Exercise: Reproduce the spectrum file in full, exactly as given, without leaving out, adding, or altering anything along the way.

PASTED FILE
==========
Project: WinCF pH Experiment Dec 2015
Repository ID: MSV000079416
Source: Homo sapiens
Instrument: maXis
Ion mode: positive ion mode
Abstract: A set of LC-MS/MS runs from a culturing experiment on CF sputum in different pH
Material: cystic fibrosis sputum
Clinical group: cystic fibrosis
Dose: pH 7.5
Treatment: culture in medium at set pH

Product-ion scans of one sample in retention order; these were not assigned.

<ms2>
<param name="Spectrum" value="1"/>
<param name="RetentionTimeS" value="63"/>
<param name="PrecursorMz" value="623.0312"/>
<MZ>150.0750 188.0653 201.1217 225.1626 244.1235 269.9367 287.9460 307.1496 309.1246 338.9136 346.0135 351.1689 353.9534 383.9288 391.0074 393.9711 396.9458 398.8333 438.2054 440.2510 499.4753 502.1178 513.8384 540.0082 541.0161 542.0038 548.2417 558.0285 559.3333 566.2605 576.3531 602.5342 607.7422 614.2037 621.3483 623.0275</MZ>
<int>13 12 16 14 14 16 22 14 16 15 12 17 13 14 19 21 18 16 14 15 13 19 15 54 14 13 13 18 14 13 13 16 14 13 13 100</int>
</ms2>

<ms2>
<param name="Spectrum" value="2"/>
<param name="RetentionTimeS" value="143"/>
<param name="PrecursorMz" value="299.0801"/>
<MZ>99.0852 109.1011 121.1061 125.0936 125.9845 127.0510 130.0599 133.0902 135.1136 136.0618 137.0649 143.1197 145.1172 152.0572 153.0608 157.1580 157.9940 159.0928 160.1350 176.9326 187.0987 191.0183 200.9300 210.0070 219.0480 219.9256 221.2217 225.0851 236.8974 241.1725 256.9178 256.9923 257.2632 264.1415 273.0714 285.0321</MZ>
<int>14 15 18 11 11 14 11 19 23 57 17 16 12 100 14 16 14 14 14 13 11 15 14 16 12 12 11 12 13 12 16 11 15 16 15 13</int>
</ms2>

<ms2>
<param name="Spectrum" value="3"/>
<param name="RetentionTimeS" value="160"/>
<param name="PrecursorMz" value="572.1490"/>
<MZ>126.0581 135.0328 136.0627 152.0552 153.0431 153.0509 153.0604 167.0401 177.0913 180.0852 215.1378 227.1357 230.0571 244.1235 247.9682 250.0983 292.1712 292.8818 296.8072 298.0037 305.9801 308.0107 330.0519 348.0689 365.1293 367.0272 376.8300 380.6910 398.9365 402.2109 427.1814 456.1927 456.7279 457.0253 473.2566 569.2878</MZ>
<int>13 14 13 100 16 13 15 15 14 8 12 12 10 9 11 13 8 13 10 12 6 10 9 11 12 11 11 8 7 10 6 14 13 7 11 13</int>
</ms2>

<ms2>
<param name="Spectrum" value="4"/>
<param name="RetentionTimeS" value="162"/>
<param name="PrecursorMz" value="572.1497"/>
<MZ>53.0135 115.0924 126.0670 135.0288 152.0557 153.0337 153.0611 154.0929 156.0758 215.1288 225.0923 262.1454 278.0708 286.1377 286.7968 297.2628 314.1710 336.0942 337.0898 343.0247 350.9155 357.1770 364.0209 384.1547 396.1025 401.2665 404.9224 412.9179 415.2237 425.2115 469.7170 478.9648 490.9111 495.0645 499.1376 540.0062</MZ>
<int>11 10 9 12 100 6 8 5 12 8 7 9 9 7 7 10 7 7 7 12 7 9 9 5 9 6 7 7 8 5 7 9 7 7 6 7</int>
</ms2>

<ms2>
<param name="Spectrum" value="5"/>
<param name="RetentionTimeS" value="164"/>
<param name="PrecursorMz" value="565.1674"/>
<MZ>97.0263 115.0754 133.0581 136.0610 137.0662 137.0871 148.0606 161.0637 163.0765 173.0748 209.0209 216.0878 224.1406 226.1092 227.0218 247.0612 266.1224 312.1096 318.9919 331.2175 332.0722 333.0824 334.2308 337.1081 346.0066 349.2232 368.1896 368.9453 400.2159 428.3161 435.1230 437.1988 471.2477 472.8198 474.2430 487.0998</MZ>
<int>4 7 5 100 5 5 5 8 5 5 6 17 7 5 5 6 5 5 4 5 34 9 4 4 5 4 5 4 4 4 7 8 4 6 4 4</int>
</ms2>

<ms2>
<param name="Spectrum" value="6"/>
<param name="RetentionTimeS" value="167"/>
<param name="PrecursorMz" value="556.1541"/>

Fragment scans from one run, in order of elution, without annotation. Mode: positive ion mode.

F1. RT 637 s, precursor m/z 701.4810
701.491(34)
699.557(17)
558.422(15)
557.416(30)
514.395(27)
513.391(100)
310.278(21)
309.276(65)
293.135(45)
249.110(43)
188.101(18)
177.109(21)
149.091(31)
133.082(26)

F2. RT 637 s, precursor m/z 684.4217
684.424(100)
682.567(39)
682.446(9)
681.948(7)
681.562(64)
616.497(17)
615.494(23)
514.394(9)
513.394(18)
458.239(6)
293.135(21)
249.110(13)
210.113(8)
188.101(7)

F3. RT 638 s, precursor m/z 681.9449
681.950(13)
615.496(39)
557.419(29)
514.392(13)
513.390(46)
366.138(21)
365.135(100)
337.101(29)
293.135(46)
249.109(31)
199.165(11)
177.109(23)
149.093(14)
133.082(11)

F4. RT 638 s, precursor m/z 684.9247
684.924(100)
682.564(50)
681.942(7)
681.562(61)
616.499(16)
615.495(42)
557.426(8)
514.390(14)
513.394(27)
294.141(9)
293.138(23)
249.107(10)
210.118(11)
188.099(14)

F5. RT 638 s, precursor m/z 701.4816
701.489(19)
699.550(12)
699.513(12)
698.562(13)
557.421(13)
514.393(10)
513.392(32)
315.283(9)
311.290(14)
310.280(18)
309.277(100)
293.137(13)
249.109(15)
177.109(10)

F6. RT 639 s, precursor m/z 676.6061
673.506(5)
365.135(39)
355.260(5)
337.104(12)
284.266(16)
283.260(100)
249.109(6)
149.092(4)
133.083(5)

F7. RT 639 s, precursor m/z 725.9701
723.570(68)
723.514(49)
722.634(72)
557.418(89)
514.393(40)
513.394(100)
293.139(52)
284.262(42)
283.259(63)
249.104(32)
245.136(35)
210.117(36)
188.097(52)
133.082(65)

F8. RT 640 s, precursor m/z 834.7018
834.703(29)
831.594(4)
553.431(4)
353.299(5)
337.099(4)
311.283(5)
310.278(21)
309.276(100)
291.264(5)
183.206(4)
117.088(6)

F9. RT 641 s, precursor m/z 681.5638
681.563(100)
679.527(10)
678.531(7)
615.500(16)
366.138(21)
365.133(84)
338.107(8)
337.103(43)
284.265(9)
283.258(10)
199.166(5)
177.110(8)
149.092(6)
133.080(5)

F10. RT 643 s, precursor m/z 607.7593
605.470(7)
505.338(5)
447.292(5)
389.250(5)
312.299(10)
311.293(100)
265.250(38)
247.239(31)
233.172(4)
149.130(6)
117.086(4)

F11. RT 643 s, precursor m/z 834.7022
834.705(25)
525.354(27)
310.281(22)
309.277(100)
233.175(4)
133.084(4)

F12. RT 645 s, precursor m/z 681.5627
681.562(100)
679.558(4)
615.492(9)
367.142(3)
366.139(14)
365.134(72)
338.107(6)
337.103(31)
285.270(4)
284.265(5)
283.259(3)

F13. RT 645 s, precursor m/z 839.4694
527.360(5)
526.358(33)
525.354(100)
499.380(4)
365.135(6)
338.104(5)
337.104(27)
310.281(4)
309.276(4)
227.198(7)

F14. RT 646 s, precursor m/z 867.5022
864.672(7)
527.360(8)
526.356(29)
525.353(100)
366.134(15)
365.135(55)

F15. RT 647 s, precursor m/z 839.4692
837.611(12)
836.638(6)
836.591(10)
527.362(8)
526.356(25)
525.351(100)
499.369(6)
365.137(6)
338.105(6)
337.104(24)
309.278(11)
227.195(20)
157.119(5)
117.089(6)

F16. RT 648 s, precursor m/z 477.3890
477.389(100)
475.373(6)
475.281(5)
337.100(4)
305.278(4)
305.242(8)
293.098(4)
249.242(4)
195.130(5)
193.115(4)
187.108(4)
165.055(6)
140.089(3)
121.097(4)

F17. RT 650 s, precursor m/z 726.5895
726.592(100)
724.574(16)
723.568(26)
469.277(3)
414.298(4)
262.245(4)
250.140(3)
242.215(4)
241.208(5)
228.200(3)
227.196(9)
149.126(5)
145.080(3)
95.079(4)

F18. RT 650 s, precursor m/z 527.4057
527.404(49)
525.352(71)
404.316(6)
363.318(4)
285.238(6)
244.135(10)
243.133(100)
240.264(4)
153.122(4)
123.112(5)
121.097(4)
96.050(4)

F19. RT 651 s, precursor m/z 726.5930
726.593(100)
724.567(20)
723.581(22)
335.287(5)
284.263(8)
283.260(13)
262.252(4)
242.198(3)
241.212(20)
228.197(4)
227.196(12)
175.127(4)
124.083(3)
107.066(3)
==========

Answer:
Project: WinCF pH Experiment Dec 2015
Repository ID: MSV000079416
Source: Homo sapiens
Instrument: maXis
Ion mode: positive ion mode
Abstract: A set of LC-MS/MS runs from a culturing experiment on CF sputum in different pH
Material: cystic fibrosis sputum
Clinical group: cystic fibrosis
Dose: pH 7.5
Treatment: culture in medium at set pH

Product-ion scans of one sample in retention order; these were not assigned.

<ms2>
<param name="Spectrum" value="1"/>
<param name="RetentionTimeS" value="63"/>
<param name="PrecursorMz" value="623.0312"/>
<MZ>150.0750 188.0653 201.1217 225.1626 244.1235 269.9367 287.9460 307.1496 309.1246 338.9136 346.0135 351.1689 353.9534 383.9288 391.0074 393.9711 396.9458 398.8333 438.2054 440.2510 499.4753 502.1178 513.8384 540.0082 541.0161 542.0038 548.2417 558.0285 559.3333 566.2605 576.3531 602.5342 607.7422 614.2037 621.3483 623.0275</MZ>
<int>13 12 16 14 14 16 22 14 16 15 12 17 13 14 19 21 18 16 14 15 13 19 15 54 14 13 13 18 14 13 13 16 14 13 13 100</int>
</ms2>

<ms2>
<param name="Spectrum" value="2"/>
<param name="RetentionTimeS" value="143"/>
<param name="PrecursorMz" value="299.0801"/>
<MZ>99.0852 109.1011 121.1061 125.0936 125.9845 127.0510 130.0599 133.0902 135.1136 136.0618 137.0649 143.1197 145.1172 152.0572 153.0608 157.1580 157.9940 159.0928 160.1350 176.9326 187.0987 191.0183 200.9300 210.0070 219.0480 219.9256 221.2217 225.0851 236.8974 241.1725 256.9178 256.9923 257.2632 264.1415 273.0714 285.0321</MZ>
<int>14 15 18 11 11 14 11 19 23 57 17 16 12 100 14 16 14 14 14 13 11 15 14 16 12 12 11 12 13 12 16 11 15 16 15 13</int>
</ms2>

<ms2>
<param name="Spectrum" value="3"/>
<param name="RetentionTimeS" value="160"/>
<param name="PrecursorMz" value="572.1490"/>
<MZ>126.0581 135.0328 136.0627 152.0552 153.0431 153.0509 153.0604 167.0401 177.0913 180.0852 215.1378 227.1357 230.0571 244.1235 247.9682 250.0983 292.1712 292.8818 296.8072 298.0037 305.9801 308.0107 330.0519 348.0689 365.1293 367.0272 376.8300 380.6910 398.9365 402.2109 427.1814 456.1927 456.7279 457.0253 473.2566 569.2878</MZ>
<int>13 14 13 100 16 13 15 15 14 8 12 12 10 9 11 13 8 13 10 12 6 10 9 11 12 11 11 8 7 10 6 14 13 7 11 13</int>
</ms2>

<ms2>
<param name="Spectrum" value="4"/>
<param name="RetentionTimeS" value="162"/>
<param name="PrecursorMz" value="572.1497"/>
<MZ>53.0135 115.0924 126.0670 135.0288 152.0557 153.0337 153.0611 154.0929 156.0758 215.1288 225.0923 262.1454 278.0708 286.1377 286.7968 297.2628 314.1710 336.0942 337.0898 343.0247 350.9155 357.1770 364.0209 384.1547 396.1025 401.2665 404.9224 412.9179 415.2237 425.2115 469.7170 478.9648 490.9111 495.0645 499.1376 540.0062</MZ>
<int>11 10 9 12 100 6 8 5 12 8 7 9 9 7 7 10 7 7 7 12 7 9 9 5 9 6 7 7 8 5 7 9 7 7 6 7</int>
</ms2>

<ms2>
<param name="Spectrum" value="5"/>
<param name="RetentionTimeS" value="164"/>
<param name="PrecursorMz" value="565.1674"/>
<MZ>97.0263 115.0754 133.0581 136.0610 137.0662 137.0871 148.0606 161.0637 163.0765 173.0748 209.0209 216.0878 224.1406 226.1092 227.0218 247.0612 266.1224 312.1096 318.9919 331.2175 332.0722 333.0824 334.2308 337.1081 346.0066 349.2232 368.1896 368.9453 400.2159 428.3161 435.1230 437.1988 471.2477 472.8198 474.2430 487.0998</MZ>
<int>4 7 5 100 5 5 5 8 5 5 6 17 7 5 5 6 5 5 4 5 34 9 4 4 5 4 5 4 4 4 7 8 4 6 4 4</int>
</ms2>

<ms2>
<param name="Spectrum" value="6"/>
<param name="RetentionTimeS" value="167"/>
<param name="PrecursorMz" value="556.1541"/>

Fragment scans from one run, in order of elution, without annotation. Mode: positive ion mode.

F1. RT 637 s, precursor m/z 701.4810
701.491(34)
699.557(17)
558.422(15)
557.416(30)
514.395(27)
513.391(100)
310.278(21)
309.276(65)
293.135(45)
249.110(43)
188.101(18)
177.109(21)
149.091(31)
133.082(26)

F2. RT 637 s, precursor m/z 684.4217
684.424(100)
682.567(39)
682.446(9)
681.948(7)
681.562(64)
616.497(17)
615.494(23)
514.394(9)
513.394(18)
458.239(6)
293.135(21)
249.110(13)
210.113(8)
188.101(7)

F3. RT 638 s, precursor m/z 681.9449
681.950(13)
615.496(39)
557.419(29)
514.392(13)
513.390(46)
366.138(21)
365.135(100)
337.101(29)
293.135(46)
249.109(31)
199.165(11)
177.109(23)
149.093(14)
133.082(11)

F4. RT 638 s, precursor m/z 684.9247
684.924(100)
682.564(50)
681.942(7)
681.562(61)
616.499(16)
615.495(42)
557.426(8)
514.390(14)
513.394(27)
294.141(9)
293.138(23)
249.107(10)
210.118(11)
188.099(14)

F5. RT 638 s, precursor m/z 701.4816
701.489(19)
699.550(12)
699.513(12)
698.562(13)
557.421(13)
514.393(10)
513.392(32)
315.283(9)
311.290(14)
310.280(18)
309.277(100)
293.137(13)
249.109(15)
177.109(10)

F6. RT 639 s, precursor m/z 676.6061
673.506(5)
365.135(39)
355.260(5)
337.104(12)
284.266(16)
283.260(100)
249.109(6)
149.092(4)
133.083(5)

F7. RT 639 s, precursor m/z 725.9701
723.570(68)
723.514(49)
722.634(72)
557.418(89)
514.393(40)
513.394(100)
293.139(52)
284.262(42)
283.259(63)
249.104(32)
245.136(35)
210.117(36)
188.097(52)
133.082(65)

F8. RT 640 s, precursor m/z 834.7018
834.703(29)
831.594(4)
553.431(4)
353.299(5)
337.099(4)
311.283(5)
310.278(21)
309.276(100)
291.264(5)
183.206(4)
117.088(6)

F9. RT 641 s, precursor m/z 681.5638
681.563(100)
679.527(10)
678.531(7)
615.500(16)
366.138(21)
365.133(84)
338.107(8)
337.103(43)
284.265(9)
283.258(10)
199.166(5)
177.110(8)
149.092(6)
133.080(5)

F10. RT 643 s, precursor m/z 607.7593
605.470(7)
505.338(5)
447.292(5)
389.250(5)
312.299(10)
311.293(100)
265.250(38)
247.239(31)
233.172(4)
149.130(6)
117.086(4)

F11. RT 643 s, precursor m/z 834.7022
834.705(25)
525.354(27)
310.281(22)
309.277(100)
233.175(4)
133.084(4)

F12. RT 645 s, precursor m/z 681.5627
681.562(100)
679.558(4)
615.492(9)
367.142(3)
366.139(14)
365.134(72)
338.107(6)
337.103(31)
285.270(4)
284.265(5)
283.259(3)

F13. RT 645 s, precursor m/z 839.4694
527.360(5)
526.358(33)
525.354(100)
499.380(4)
365.135(6)
338.104(5)
337.104(27)
310.281(4)
309.276(4)
227.198(7)

F14. RT 646 s, precursor m/z 867.5022
864.672(7)
527.360(8)
526.356(29)
525.353(100)
366.134(15)
365.135(55)

F15. RT 647 s, precursor m/z 839.4692
837.611(12)
836.638(6)
836.591(10)
527.362(8)
526.356(25)
525.351(100)
499.369(6)
365.137(6)
338.105(6)
337.104(24)
309.278(11)
227.195(20)
157.119(5)
117.089(6)

F16. RT 648 s, precursor m/z 477.3890
477.389(100)
475.373(6)
475.281(5)
337.100(4)
305.278(4)
305.242(8)
293.098(4)
249.242(4)
195.130(5)
193.115(4)
187.108(4)
165.055(6)
140.089(3)
121.097(4)

F17. RT 650 s, precursor m/z 726.5895
726.592(100)
724.574(16)
723.568(26)
469.277(3)
414.298(4)
262.245(4)
250.140(3)
242.215(4)
241.208(5)
228.200(3)
227.196(9)
149.126(5)
145.080(3)
95.079(4)

F18. RT 650 s, precursor m/z 527.4057
527.404(49)
525.352(71)
404.316(6)
363.318(4)
285.238(6)
244.135(10)
243.133(100)
240.264(4)
153.122(4)
123.112(5)
121.097(4)
96.050(4)

F19. RT 651 s, precursor m/z 726.5930
726.593(100)
724.567(20)
723.581(22)
335.287(5)
284.263(8)
283.260(13)
262.252(4)
242.198(3)
241.212(20)
228.197(4)
227.196(12)
175.127(4)
124.083(3)
107.066(3)